Wednesday, October 16, 2013

Similarities & Differences Between "Bang Bang Lulu" & "Miss Lucy Had A Steamboat"

Edited by Azizi Powell

This post suggests certain similarities between "Bang Bang Lulu" and "Miss Lucy Had A Steamboat" (or similar titles).

The content of this post is presented for folkloric and recreational purposes.

All copyrights remain with their owners.

WARNING: Examples of "Bang Bang Lulu" that are featured in this pancocojams post are less sexually suggestive than most examples of that rhyme/song. Other examples of that rhyme/song, including those found in the hyperlinks provided within this post, usually include much more sexually suggestive content.

1. Both of these compositions are from the same "Lulu"/"Lulu Gal" song source.

However, versions of "Miss Lucy Had A Steamboat" are also usually composed of strung together verses from two or more other playground rhymes which have other sources than "Lula" songs.

2. Both of these compositions star a female by the name of "Lulu".

In the case of "Bang Bang Lulu" that female is often named "Rosie". In the case of "Miss Lucy Had A Steamboat that female was probably originally named "Lulu" but is now often named "Susie", "Lucy", or other female names.

3. Both of these compositions include a strategy to suggest but don't say a sexually suggestive word.

Different strategies are used in these "profanity avoidance" compositions. In some examples the taboo word is intentionally omitted. That omission is represented in spoken examples by the chanter or singer briefly pausing. In written examples a series of dots [ellipses] is provided in place of that taboo word.

In other examples of this rhyme [and other profanity avoidance rhymes] the beginning of the next line suggests a sexually suggestive word. And in some examples of "Bang Bang Lulu", the sexually suggested lyrics are completed by the song's chorus.

4. Some versions of "Bang Bang Lulu" and "Miss Lucy Had A Steamboat" also include the character Sonny Jim [who is most commonly known now as "Tiny Tim".] However, nowadays "Tiny Tim" is most often associated with versions of "Miss Lucy Had A Baby", another rhyme that is a member of the Lulu family.

5. Some examples of these compositions contain the same "ask me no question/I'll tell you no lie" line.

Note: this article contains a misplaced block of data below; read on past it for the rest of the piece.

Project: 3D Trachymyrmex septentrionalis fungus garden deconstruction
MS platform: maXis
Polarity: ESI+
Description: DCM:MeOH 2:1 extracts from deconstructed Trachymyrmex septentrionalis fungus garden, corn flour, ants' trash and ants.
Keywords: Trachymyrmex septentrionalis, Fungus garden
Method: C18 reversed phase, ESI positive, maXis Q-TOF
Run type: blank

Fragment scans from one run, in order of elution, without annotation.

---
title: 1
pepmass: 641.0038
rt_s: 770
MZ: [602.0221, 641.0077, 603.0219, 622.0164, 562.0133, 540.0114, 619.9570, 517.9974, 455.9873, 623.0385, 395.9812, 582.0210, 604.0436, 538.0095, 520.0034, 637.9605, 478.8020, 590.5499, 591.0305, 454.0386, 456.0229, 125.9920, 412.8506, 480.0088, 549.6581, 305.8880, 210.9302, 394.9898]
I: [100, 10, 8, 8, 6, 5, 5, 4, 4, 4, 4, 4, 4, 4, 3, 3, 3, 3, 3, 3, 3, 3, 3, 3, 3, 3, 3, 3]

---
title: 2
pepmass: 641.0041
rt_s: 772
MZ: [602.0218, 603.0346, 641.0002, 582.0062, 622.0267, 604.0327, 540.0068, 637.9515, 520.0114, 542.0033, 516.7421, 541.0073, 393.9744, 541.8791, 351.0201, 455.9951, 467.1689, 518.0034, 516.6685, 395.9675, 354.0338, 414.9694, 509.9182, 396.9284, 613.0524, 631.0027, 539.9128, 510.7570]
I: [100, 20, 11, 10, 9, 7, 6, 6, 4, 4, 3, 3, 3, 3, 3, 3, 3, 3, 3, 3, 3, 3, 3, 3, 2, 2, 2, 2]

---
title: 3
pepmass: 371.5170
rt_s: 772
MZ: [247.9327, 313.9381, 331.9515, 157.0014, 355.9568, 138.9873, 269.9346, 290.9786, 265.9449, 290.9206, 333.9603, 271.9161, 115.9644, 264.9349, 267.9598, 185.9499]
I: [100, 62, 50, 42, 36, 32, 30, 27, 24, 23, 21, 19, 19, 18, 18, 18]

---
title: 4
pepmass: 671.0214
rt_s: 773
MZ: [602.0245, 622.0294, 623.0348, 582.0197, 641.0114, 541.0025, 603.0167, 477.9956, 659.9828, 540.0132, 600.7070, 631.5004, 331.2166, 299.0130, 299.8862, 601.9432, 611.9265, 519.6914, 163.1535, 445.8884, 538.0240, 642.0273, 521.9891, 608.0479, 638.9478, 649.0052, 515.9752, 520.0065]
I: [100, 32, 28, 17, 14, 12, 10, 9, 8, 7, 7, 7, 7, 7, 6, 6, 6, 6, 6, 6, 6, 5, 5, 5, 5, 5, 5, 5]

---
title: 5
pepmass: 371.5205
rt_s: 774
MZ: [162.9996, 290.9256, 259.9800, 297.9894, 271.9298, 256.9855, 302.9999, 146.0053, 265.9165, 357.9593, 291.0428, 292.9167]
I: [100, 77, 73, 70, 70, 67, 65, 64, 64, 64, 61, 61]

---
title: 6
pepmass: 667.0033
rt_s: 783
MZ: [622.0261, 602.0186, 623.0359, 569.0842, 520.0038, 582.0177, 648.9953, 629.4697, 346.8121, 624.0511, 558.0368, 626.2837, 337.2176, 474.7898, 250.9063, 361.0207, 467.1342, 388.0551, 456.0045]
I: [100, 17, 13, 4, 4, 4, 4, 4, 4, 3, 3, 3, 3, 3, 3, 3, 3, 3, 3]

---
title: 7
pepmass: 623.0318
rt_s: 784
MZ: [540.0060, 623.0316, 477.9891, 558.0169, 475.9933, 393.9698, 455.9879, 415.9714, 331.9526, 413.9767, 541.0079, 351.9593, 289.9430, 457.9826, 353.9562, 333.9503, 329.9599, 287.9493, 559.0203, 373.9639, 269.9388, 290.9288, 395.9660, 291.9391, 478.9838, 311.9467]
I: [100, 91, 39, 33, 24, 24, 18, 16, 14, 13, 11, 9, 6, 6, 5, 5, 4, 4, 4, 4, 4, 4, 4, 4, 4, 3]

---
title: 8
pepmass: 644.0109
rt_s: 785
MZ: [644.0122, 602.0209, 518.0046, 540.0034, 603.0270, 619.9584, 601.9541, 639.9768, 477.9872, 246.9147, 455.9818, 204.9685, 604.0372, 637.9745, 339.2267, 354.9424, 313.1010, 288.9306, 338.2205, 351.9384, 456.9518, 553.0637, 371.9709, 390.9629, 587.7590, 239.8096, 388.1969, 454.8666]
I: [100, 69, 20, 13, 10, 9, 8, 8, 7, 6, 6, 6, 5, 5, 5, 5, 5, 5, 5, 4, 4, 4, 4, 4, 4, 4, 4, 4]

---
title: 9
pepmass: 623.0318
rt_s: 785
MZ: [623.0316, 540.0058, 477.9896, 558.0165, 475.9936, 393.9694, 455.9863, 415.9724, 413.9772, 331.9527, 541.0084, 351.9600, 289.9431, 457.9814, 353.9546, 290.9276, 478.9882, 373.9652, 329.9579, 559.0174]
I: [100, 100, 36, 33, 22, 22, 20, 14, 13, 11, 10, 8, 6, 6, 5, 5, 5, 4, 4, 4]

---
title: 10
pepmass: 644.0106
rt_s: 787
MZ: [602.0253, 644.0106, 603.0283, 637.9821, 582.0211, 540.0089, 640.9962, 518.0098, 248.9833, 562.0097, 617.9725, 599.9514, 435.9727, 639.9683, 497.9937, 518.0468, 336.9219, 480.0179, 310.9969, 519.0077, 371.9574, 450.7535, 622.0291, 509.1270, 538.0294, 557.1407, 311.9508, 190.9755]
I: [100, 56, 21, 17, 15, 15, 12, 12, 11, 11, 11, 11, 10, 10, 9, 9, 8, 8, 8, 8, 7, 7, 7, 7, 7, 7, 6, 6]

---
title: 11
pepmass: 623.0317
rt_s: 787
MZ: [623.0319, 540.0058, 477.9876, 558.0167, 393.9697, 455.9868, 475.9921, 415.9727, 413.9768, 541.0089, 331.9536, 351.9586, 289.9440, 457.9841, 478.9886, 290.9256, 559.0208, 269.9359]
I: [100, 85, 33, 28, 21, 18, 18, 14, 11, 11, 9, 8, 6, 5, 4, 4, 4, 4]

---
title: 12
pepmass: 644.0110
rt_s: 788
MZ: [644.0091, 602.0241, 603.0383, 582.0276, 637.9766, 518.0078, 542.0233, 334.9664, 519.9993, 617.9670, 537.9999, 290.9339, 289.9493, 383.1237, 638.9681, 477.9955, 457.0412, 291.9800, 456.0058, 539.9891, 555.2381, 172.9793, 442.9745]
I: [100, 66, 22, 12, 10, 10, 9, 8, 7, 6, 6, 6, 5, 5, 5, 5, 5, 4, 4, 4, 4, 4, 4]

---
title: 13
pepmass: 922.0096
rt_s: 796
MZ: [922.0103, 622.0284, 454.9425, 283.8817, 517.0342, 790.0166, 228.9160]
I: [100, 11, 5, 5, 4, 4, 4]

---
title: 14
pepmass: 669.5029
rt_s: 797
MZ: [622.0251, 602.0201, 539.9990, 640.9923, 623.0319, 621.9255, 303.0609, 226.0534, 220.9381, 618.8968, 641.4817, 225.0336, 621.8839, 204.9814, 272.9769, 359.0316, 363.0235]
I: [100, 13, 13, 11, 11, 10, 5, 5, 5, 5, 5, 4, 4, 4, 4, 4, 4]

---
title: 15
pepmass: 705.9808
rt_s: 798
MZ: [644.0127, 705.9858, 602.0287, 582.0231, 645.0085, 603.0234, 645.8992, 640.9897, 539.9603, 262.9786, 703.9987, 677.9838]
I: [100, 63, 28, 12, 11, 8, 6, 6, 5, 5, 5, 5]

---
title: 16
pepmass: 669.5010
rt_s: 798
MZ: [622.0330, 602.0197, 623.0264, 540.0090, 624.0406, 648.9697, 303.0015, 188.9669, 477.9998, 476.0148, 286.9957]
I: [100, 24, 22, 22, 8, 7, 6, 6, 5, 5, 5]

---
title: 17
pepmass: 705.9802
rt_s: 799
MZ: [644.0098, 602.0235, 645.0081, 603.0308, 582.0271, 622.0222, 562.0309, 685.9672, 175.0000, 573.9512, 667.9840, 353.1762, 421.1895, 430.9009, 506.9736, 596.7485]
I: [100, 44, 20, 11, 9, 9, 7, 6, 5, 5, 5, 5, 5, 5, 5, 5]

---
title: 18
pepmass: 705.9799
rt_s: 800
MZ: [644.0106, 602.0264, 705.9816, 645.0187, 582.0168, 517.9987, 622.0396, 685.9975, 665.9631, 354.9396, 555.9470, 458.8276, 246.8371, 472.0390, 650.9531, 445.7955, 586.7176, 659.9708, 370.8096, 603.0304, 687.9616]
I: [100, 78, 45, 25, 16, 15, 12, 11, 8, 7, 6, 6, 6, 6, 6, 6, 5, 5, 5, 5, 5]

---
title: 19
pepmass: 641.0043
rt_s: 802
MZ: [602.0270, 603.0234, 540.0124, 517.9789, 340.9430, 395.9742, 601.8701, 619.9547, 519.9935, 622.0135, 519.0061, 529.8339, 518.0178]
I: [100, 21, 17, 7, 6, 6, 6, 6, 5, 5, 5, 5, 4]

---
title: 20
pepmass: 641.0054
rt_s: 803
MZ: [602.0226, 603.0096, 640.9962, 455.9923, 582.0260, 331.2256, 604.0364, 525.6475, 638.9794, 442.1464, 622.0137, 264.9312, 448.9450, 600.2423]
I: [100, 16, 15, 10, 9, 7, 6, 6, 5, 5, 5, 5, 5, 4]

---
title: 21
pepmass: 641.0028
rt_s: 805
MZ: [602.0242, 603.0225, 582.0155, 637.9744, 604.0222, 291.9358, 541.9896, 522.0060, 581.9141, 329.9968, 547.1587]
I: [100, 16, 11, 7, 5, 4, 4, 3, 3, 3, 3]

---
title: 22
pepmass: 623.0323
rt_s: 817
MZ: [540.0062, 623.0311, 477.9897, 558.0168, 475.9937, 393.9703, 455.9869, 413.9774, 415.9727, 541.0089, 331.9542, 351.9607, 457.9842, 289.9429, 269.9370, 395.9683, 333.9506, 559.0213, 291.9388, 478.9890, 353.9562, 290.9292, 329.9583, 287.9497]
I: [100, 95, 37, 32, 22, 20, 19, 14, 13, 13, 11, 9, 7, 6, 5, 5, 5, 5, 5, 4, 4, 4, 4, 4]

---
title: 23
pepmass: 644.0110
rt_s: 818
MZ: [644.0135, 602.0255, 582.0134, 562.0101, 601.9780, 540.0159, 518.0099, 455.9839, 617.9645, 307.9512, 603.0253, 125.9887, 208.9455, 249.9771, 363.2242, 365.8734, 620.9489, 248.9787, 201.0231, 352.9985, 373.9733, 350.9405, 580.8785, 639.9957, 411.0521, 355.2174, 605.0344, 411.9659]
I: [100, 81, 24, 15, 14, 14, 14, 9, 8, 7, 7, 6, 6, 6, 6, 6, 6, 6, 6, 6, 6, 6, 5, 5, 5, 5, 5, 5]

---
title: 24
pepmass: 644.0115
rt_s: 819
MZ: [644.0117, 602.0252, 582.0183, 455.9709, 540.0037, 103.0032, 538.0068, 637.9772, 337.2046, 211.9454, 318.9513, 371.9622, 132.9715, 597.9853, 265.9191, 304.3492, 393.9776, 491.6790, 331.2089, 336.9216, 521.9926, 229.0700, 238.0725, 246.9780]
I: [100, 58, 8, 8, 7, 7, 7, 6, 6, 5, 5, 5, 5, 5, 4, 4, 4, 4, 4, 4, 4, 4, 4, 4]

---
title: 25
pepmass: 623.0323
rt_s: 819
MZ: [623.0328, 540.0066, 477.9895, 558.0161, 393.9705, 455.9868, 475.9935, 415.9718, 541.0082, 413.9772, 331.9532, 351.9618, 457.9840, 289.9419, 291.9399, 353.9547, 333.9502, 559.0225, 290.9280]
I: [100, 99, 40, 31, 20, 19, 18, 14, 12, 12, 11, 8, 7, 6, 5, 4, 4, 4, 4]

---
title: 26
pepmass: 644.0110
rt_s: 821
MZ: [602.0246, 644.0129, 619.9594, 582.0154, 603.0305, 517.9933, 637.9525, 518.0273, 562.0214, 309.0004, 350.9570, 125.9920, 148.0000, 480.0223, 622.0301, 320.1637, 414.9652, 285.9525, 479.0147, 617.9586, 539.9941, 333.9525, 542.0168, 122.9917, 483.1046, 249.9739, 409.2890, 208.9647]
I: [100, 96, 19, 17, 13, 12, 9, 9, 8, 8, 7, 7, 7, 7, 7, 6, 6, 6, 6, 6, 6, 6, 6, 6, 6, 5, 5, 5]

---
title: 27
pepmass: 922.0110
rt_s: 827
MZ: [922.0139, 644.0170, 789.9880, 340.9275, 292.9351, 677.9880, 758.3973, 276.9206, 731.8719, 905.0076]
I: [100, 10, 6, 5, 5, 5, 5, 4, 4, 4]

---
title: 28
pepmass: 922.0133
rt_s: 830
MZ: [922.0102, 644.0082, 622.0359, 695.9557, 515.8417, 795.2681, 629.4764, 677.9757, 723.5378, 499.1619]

1. A verse from "Bang Bang Lulu" verse was included in Owen Wister's 1902 novel The Virginian. However, I'm unsure if any early example of "Miss Lucy Had A Steamboat" was included in any early 20th century published works.

But consideration of certain lines in the "Miss Lucy Had A Steamboat" rhyme can help pinpoint early dates for that rhyme's composition.

For instance, the line in "Miss Lucy Had A Steamboat" that goes "Hello Operator, give me #9" suggest that this rhyme was composed between 1878 and the 1920s as the 1920s was when direct dial telephones began in the United States.

According to
"In January 1878 George Willard Croy became the world's first telephone operator when he started working for the Boston Telephone Despatch company....
[And] Emma Nutt became the world's first female telephone operator on 1 September 1878 when she started working for the Boston Telephone Dispatch company".

Also, the fact that the steamboat era was in the later half of the 19th century also pinpoints the earliest "Miss Lucy Had A Steamboat" rhyme to those years.

Furthermore, read the comment posted by Eoin November 3, 2012 at 1:34 PM in
That commenter indicates that the use of the words "fly" and "refrigerator" in versions of "Miss Lucy Had A Steamboat" help to establish the dates of those versions - "fly" meaning the zipper in front of men's pants] was first used in the 1930s and "refigerator" instead of "ice box" was first used in the 1920s.

2. The performance activities for "Bang Bang Lulu" and "Miss Lucy Had A Steamboat" are different.

"Miss Lucy Had A Steamboat" is a playground rhyme whose accompanying performance activity prior to about the late 1960s was skipping rope. However,like other jump rope rhymes in the United States, by at least the mid 1970s, "Miss Lucy Had A Steamboat" had been converted to a (two person) hand game.

While "Bang Bang Lulu" could also be considered a "playgroung rhyme", there is no accompanying movement while chanting that composition.

3. The usual populations that performs these two compositions are different.

"Miss Lucy Had A Steamboat" is most often sung by females between the ages 7-12 years. In contrast "Bang Bang Lulu" is most often considered a "boys' rhyme". "Bang Bang Lulu" has also been performed as a military cadence.

Here's an excerpt of a comment posted in response to a query about military cadences:
What is your favorite Cadence?
-Doc Hudson answered in 2007
..."Then there were the many dozens of verses of Bang Bang Lulu, some of which are even repeatable in mixed company, but not many of them. We once got in trouble marching along to some of the racier verses...

Unfortunately, I've forgotten most of the old jody calls, after all it has been nearly 30 years since I used them."
"Racy" [racier"] means mildly sexually suggestive. That adjective has nothing to do with the noun "race".

Subject: RE: Lyr Req: Bang Bang Rosie "Bang Bang Rosie" [hereafter given as "Bang Bang Lulu"
From: GUEST,Richie
Date: 29 Oct 06 - 11:57 PM

I'm curious about the origin of this song. I know it goes back to recordings done in the 20's as "My Lulu."...

Also it seems this song may be related to "Shout Lula/ Shake Lulu"* banjo songs...

Subject: RE: Lyr Req: Bang Bang Rosie [Mudcat: Bang Bang Rosie]
From: GUEST,Richie
Date: 30 Oct 06 - 11:25 AM

My Lulu
From Carl Sandburg, The American Songbag, pp. 378-379. No source
indicated, though Sandburg implies that the verses are only a selection of those known to him.

1. My Lulu hugged and kissed me,
She wrung my hand and cried,
She said I was the sweetest thing
That ever lived or died.

2. My Lulu's tall and slender,
My Lulu gal's tall and slim,